San Francisco expunges more than 9,000 marijuana convictions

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The city of San Francisco has announced that it has expunged more than 9,300 cannabis related convictions from as far back as 1975.

“This makes San Francisco the first county in the country to complete the automated marijuana record clearance process,” according to a statement released by the office of San Francisco District Attorney George Gascón.

The expungement process for cannabis convictions is actually a law in California as stipulated by AB 1793, which is a part of proposition 64, the 2016 ballot initiative that legalized cannabis in the state. Since the law was passed, people have been allowed to petition their conviction, but that can often be a lengthy and expensive task.  

“You have to hire an attorney. You have to petition the court. You have to come for a hearing,” said Gascón. “It’s a very expensive and very cumbersome process. And the reality is that the majority of the people that were punished and were the ones that suffered in this war on marijuana, war on drugs nationally, were people that can ill afford to pay an attorney.”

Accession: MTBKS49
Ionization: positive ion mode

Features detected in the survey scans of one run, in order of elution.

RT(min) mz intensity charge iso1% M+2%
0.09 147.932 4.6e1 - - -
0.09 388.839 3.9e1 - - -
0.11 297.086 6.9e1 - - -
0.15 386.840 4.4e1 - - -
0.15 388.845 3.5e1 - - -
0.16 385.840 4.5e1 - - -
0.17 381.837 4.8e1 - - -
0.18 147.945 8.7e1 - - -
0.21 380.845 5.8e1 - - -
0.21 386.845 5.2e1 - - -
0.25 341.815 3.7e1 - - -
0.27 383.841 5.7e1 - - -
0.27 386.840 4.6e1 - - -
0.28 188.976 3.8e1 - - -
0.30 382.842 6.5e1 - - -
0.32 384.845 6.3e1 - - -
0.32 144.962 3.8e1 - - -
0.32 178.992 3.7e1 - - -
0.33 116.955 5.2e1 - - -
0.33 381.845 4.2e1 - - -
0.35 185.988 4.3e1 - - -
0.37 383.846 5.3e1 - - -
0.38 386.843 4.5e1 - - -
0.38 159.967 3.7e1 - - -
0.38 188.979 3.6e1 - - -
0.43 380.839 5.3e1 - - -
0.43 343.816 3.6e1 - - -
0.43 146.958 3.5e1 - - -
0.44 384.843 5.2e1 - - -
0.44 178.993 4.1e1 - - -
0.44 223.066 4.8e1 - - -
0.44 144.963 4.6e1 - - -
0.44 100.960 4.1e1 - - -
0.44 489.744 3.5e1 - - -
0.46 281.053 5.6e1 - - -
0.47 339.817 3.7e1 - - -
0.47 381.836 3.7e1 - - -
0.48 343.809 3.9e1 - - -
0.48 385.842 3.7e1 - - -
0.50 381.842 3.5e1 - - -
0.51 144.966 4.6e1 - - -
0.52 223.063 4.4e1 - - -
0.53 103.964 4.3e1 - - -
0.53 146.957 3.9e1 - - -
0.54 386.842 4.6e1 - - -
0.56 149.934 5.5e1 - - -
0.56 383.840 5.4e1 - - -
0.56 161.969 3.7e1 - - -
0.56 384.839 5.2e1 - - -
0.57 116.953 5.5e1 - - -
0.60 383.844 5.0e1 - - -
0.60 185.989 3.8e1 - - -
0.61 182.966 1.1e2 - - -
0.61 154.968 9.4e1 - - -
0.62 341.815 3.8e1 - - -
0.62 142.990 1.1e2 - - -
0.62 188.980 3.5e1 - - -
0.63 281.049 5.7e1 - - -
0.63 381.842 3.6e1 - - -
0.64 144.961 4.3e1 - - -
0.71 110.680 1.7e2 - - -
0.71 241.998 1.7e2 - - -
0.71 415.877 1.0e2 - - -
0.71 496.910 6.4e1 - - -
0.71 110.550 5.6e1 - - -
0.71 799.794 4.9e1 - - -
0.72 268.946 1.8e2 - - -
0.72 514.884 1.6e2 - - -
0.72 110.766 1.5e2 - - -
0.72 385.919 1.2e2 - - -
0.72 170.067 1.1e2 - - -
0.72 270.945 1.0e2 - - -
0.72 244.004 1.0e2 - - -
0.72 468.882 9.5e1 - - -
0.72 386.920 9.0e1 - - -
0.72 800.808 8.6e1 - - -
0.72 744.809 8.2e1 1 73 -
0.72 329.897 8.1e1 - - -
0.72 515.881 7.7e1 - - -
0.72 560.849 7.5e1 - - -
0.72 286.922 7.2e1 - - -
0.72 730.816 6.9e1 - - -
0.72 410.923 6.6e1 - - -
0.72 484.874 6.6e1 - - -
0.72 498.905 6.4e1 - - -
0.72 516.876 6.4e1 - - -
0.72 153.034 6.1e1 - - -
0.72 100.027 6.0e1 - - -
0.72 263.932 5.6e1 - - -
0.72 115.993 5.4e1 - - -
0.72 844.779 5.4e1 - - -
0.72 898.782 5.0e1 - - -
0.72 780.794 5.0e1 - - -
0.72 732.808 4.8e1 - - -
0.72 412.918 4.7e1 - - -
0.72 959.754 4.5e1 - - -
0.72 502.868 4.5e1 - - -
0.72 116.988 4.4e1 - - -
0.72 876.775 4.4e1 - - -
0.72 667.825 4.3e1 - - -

The DA’s office has partnered with a charity called Code for America and used a new technology that quickly automates the process of going through past convictions and processing which ones should be sealed.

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“Using technology, we have been able to proactively bring greater racial equity and fairness to marijuana legalization in California,” said Gascón.

The DA’s office says that the amount of people incarcerated and who have been convicted because of minor marijuana offences is a result of the failed war on drugs that started in the early 1970s,  with a large percentage of those being ethnic minorities that have been negatively affected. In San Francisco alone, 33 percent of the expunged convictions were African Americans and 27 percent were Latin Americans.

“Contact with the criminal justice system should not be a life sentence, so we’ve been working to reimagine the record clearance process,” said Jennifer Pahlka, founder of Code for America. “Our work asks how we can make government work better for the people it serves, and we are honored to partner with DA Gascon’s office to deliver relief to thousands who have been blocked from access to jobs, housing and other opportunities for so long,”

“This new approach, which is both innovative and common sense, changes the scale and speed of justice and has the potential to ignite change across the country.”

The conviction charges will be reduced from a felony to a misdemeanor and from misdemeanor to an infraction.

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